Most of Canada’s Uninsured Mortgage Borrowers Are Betting Against Rising Rates

Canada’s central bank warned real estate buyers to prepare for higher interest rates. It appears buyers are calling their bluff, opting for little rate protection on loans. Bank of Canada (BoC) data shows the share of new mortgages with variable rates doubled in October. Interest costs on most new uninsured mortgages will rise with rates, as borrowers bet they can’t climb by much.

Most New Uninsured Mortgage Debt In Canada Has Variable Rates

Uninsured mortgages represent the lion’s share of mortgage debt in Canada. These are mortgages where the owner has sufficient equity in the home, but tends to carry higher costs. In October, there was $34.3 billion of new uninsured mortgage debt, with 58% being variable rate. This time last year, the share was less than half the size while interest rates were falling.

The most recent data shows a minor decline in the share of variable rate debt. October’s share was about one point lower than the peak hit in August. Borrowers with substantial equity definitely aren’t scared of higher interest costs.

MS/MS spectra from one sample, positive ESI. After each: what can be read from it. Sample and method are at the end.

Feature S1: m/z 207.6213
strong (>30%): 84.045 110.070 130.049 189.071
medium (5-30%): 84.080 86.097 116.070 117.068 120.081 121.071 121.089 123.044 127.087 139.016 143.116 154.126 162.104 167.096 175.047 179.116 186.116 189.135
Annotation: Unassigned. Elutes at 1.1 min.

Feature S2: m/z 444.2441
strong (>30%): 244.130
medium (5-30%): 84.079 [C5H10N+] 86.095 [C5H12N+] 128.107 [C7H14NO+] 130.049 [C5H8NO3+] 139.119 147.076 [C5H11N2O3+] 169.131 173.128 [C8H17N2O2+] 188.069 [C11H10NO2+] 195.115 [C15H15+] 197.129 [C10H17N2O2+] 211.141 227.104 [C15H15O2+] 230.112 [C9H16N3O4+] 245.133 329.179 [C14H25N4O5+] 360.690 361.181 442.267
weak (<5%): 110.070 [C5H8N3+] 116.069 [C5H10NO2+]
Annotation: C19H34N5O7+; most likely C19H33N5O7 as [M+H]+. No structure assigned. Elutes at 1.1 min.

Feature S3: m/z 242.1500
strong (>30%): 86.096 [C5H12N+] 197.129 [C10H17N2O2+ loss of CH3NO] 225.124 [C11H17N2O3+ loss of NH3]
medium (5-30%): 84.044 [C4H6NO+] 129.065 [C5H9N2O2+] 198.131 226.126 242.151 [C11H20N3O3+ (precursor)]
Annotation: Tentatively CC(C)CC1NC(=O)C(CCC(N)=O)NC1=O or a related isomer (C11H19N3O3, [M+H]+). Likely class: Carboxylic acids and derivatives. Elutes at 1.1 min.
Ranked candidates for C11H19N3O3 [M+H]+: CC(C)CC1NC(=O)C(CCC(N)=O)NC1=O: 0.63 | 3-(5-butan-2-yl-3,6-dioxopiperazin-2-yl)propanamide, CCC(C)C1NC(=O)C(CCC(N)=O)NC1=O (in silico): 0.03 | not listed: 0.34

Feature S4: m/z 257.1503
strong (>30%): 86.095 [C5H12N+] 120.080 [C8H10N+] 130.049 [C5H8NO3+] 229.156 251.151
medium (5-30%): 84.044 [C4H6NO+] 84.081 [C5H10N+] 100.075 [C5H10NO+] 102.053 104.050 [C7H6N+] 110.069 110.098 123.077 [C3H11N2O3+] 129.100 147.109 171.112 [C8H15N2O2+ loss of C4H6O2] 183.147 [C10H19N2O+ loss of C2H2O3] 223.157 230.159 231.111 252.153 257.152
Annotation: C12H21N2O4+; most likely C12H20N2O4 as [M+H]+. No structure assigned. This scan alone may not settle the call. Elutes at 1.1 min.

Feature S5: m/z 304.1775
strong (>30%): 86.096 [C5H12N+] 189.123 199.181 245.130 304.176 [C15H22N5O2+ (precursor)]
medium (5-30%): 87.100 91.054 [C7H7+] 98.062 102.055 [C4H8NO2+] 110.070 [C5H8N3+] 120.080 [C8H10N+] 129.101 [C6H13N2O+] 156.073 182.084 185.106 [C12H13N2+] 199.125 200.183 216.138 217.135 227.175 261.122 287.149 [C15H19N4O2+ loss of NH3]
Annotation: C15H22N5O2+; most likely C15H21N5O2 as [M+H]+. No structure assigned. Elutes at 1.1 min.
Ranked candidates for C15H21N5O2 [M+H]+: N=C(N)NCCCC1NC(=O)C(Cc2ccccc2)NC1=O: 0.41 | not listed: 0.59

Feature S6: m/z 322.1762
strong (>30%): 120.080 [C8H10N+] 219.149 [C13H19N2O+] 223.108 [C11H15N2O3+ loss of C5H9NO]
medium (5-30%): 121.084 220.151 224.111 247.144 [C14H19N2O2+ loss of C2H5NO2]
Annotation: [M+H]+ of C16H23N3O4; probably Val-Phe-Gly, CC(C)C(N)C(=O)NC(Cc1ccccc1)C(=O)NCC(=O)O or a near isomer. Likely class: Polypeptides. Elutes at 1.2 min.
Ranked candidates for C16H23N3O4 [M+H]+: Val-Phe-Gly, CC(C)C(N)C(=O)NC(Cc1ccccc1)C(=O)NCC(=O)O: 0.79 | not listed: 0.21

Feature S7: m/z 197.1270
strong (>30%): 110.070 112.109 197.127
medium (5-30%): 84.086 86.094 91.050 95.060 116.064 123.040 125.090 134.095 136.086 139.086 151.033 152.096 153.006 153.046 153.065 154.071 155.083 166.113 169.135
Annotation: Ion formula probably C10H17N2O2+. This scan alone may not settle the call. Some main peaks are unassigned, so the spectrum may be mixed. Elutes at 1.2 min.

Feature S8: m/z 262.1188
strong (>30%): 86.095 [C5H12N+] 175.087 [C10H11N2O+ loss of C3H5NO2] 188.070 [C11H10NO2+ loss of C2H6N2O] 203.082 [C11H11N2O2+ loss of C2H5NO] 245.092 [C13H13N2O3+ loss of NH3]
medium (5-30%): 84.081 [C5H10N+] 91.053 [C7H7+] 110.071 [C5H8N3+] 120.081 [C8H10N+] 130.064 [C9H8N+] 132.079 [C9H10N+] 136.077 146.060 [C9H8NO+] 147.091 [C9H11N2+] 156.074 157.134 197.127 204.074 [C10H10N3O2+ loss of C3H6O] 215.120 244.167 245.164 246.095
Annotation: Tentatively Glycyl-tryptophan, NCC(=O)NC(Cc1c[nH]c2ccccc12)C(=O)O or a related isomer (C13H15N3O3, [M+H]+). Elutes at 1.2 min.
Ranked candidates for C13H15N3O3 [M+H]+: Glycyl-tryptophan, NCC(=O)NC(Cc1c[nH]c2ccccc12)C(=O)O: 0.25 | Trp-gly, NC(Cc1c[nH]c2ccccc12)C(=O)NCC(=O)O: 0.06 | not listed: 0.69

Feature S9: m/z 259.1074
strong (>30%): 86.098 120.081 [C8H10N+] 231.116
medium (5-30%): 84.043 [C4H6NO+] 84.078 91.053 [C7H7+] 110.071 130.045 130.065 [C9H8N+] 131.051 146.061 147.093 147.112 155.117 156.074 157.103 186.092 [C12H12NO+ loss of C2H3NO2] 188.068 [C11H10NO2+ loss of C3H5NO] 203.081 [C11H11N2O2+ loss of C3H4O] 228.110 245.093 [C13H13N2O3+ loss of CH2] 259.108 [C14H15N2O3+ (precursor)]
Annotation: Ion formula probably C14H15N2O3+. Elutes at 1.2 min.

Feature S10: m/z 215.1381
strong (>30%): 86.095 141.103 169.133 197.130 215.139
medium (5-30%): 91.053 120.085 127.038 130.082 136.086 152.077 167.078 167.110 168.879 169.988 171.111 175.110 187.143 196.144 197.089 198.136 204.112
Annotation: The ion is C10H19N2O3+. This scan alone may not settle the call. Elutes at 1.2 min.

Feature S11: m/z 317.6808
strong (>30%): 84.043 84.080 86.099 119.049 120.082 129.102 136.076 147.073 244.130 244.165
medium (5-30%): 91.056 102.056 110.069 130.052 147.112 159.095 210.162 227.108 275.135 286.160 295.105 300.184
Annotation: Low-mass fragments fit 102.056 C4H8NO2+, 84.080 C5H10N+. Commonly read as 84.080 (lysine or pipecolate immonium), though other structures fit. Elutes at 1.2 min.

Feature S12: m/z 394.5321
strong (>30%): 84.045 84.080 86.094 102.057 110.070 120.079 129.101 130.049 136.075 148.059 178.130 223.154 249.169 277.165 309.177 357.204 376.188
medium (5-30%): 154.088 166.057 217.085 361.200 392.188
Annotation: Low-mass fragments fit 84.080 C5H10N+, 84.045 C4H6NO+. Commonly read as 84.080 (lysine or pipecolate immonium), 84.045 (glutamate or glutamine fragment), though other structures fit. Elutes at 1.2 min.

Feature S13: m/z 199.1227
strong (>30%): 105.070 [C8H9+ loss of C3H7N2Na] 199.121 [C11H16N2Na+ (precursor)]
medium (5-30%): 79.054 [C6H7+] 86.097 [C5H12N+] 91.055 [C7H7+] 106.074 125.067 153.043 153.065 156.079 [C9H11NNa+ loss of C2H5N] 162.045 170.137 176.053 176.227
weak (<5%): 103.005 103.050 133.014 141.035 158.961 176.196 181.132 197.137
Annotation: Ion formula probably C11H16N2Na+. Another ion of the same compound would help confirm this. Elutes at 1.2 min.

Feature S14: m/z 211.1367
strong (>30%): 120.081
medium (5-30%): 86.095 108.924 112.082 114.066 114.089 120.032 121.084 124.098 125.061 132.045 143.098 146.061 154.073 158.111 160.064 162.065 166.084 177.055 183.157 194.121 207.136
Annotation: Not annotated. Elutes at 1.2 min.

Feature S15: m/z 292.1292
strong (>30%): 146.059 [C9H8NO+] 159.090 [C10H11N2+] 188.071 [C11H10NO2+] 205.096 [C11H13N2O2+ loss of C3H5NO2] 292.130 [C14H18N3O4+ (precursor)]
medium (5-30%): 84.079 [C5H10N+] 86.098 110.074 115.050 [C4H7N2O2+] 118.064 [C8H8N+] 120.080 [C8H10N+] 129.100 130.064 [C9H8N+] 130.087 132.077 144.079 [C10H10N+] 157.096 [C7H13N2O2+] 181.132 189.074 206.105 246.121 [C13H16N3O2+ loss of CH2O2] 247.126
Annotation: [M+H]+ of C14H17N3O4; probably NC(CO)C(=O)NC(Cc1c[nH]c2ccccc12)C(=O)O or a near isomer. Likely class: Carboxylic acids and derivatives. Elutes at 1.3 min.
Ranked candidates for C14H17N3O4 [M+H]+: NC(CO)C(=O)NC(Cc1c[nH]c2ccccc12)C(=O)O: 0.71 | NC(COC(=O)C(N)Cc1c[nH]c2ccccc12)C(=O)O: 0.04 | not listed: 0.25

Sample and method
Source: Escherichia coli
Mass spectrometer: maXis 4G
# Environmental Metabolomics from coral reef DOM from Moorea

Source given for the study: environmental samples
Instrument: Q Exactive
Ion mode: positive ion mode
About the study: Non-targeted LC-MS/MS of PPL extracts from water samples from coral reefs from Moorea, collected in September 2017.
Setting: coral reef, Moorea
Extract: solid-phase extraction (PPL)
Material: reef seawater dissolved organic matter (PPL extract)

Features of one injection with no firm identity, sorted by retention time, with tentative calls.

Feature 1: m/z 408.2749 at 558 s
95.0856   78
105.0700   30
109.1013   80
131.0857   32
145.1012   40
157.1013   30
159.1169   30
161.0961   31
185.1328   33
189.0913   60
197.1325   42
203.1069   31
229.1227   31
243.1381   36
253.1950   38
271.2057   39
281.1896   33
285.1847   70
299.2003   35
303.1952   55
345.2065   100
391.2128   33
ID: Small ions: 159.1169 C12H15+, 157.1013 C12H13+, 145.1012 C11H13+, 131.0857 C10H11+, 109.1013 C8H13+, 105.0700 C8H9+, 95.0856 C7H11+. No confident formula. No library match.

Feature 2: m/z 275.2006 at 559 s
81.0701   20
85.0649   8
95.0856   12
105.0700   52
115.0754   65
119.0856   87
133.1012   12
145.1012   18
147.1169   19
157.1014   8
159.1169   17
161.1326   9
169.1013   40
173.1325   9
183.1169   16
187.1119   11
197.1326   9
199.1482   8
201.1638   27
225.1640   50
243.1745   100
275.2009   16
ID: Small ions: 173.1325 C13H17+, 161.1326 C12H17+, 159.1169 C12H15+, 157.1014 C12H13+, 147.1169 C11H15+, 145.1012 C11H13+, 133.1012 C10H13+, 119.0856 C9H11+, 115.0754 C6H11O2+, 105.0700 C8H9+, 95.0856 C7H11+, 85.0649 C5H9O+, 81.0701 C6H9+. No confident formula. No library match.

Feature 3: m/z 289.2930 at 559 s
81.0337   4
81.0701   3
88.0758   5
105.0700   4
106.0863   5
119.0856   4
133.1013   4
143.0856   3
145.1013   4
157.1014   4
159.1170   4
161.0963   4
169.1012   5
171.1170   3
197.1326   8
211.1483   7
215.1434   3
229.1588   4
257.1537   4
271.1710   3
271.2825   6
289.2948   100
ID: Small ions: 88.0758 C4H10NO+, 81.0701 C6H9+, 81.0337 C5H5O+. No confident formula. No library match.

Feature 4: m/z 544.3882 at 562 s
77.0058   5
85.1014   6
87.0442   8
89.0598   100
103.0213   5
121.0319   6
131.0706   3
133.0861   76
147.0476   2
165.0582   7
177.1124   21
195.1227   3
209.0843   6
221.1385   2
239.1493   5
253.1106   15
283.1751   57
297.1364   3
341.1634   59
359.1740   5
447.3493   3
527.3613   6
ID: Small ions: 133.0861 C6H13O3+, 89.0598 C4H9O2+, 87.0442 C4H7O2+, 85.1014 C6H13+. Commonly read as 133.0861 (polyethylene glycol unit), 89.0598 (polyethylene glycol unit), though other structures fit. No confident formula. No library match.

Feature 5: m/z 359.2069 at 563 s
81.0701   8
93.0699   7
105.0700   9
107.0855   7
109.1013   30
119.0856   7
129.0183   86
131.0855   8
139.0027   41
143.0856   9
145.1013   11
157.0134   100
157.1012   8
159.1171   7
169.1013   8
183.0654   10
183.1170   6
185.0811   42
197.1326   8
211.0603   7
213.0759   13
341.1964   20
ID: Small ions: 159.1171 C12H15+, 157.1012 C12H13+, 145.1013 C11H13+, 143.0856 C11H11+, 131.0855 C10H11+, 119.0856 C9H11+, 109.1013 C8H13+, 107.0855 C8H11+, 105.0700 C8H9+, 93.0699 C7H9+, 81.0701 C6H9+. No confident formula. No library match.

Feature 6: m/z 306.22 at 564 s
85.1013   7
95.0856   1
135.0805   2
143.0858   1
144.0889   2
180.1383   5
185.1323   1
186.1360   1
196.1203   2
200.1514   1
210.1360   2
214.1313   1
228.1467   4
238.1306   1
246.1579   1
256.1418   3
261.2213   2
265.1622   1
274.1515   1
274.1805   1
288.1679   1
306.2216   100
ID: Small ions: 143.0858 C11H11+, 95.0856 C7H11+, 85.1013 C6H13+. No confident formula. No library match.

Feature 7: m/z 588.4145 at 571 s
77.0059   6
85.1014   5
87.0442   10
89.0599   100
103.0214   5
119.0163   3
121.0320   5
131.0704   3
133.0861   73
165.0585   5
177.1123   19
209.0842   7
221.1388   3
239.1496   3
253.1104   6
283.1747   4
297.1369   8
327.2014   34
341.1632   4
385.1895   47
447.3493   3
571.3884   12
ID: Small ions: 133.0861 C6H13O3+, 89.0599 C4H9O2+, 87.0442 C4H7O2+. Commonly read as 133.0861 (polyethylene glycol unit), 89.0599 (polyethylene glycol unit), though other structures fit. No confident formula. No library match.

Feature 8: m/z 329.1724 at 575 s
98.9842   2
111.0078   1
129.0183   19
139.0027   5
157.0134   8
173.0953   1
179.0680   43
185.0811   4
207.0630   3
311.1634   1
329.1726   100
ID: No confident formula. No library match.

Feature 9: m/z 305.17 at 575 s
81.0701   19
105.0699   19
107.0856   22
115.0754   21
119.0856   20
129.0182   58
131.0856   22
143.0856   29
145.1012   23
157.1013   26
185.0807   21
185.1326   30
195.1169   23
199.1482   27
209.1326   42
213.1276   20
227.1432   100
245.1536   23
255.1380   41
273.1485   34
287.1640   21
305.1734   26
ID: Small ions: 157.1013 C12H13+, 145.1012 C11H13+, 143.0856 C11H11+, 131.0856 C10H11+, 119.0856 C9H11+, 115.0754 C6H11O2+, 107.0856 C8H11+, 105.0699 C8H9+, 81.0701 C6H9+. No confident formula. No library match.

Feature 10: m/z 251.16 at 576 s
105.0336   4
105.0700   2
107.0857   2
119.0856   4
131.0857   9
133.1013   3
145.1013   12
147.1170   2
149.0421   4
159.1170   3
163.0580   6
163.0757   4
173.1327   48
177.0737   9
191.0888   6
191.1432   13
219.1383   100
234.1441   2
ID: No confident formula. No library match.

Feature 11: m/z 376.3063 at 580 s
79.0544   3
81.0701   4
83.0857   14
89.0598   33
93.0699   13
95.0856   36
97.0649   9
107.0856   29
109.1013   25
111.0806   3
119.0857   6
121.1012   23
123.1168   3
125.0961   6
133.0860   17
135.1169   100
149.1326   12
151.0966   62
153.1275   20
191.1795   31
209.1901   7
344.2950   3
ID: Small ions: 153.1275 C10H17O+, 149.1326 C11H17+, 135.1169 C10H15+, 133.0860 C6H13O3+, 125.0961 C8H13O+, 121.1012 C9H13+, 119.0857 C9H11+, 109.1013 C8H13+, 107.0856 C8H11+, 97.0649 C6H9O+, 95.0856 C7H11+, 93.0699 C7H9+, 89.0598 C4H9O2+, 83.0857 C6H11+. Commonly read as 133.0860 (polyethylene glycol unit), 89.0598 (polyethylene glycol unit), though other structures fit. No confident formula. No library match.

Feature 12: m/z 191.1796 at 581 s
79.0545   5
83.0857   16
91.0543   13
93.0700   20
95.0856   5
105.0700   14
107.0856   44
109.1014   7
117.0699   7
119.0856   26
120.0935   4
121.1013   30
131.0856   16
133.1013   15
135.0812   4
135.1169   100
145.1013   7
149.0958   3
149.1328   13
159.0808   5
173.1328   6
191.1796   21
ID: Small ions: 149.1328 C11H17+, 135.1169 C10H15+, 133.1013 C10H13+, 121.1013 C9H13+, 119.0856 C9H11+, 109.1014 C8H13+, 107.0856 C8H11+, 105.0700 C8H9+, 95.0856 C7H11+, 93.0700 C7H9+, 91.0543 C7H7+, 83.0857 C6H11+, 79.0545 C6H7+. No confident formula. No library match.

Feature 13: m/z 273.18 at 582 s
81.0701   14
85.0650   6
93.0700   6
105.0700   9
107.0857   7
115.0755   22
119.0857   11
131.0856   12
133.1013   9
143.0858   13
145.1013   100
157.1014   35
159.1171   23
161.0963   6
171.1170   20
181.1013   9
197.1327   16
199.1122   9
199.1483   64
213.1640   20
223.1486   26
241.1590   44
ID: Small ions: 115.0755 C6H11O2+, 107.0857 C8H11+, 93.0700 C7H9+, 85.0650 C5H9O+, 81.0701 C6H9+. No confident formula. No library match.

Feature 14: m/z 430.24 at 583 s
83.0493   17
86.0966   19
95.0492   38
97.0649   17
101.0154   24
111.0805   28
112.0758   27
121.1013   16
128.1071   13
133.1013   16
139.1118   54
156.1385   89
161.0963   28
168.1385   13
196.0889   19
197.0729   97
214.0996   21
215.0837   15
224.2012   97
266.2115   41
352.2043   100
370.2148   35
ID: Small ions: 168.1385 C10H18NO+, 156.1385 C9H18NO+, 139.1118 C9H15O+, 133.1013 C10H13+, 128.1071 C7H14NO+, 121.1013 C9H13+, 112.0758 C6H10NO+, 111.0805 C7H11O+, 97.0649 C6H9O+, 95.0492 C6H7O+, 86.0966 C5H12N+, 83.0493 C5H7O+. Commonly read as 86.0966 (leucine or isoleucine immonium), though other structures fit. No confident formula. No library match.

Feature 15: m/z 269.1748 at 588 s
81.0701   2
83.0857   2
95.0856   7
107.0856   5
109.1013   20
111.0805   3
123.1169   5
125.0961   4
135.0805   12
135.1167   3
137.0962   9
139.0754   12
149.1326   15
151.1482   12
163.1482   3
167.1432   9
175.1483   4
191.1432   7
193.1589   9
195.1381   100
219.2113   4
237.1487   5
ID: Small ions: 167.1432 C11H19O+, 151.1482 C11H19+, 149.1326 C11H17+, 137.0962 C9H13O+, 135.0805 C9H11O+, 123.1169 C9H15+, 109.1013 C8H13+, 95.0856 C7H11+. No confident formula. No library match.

The Share of Variable Rates On Insured Mortgages Has Doubled

Insured mortgage debt, required for mortgages with less than 20% equity, is climbing. In October, $7.3 billion of insured mortgage debt was borrowed, with 34.7% being variable rate. It’s a smaller share than uninsured mortgages, but still double the share of last year.

Once again, this is down slightly from the peak seen earlier this year. October’s share of variable rate mortgages fell 0.4% from the peak hit in August. Still, this is way above any normal levels for insured mortgages. 

More Canadians Are Opting For Variable Rate Mortgages

The share of new Canadian mortgage debt issued with variable interest rates.

Source: Bank of Canada; Better Dwelling.

Canadian Home Buyers Are Betting Against Rates Rising Sharply

Some mortgage experts have said the central bank’s ability to raise rates will be limited. A lot of variable rate debt exists, creating a vulnerability for households. Rising interest costs will crush variable rate borrowers if rates rise, is a common argument. Ironically, borrowers understand this risk, creating moral hazard. People are opting for cheaper variable rate mortgages since they don’t believe the BoC can raise rates sharply enough to impact them.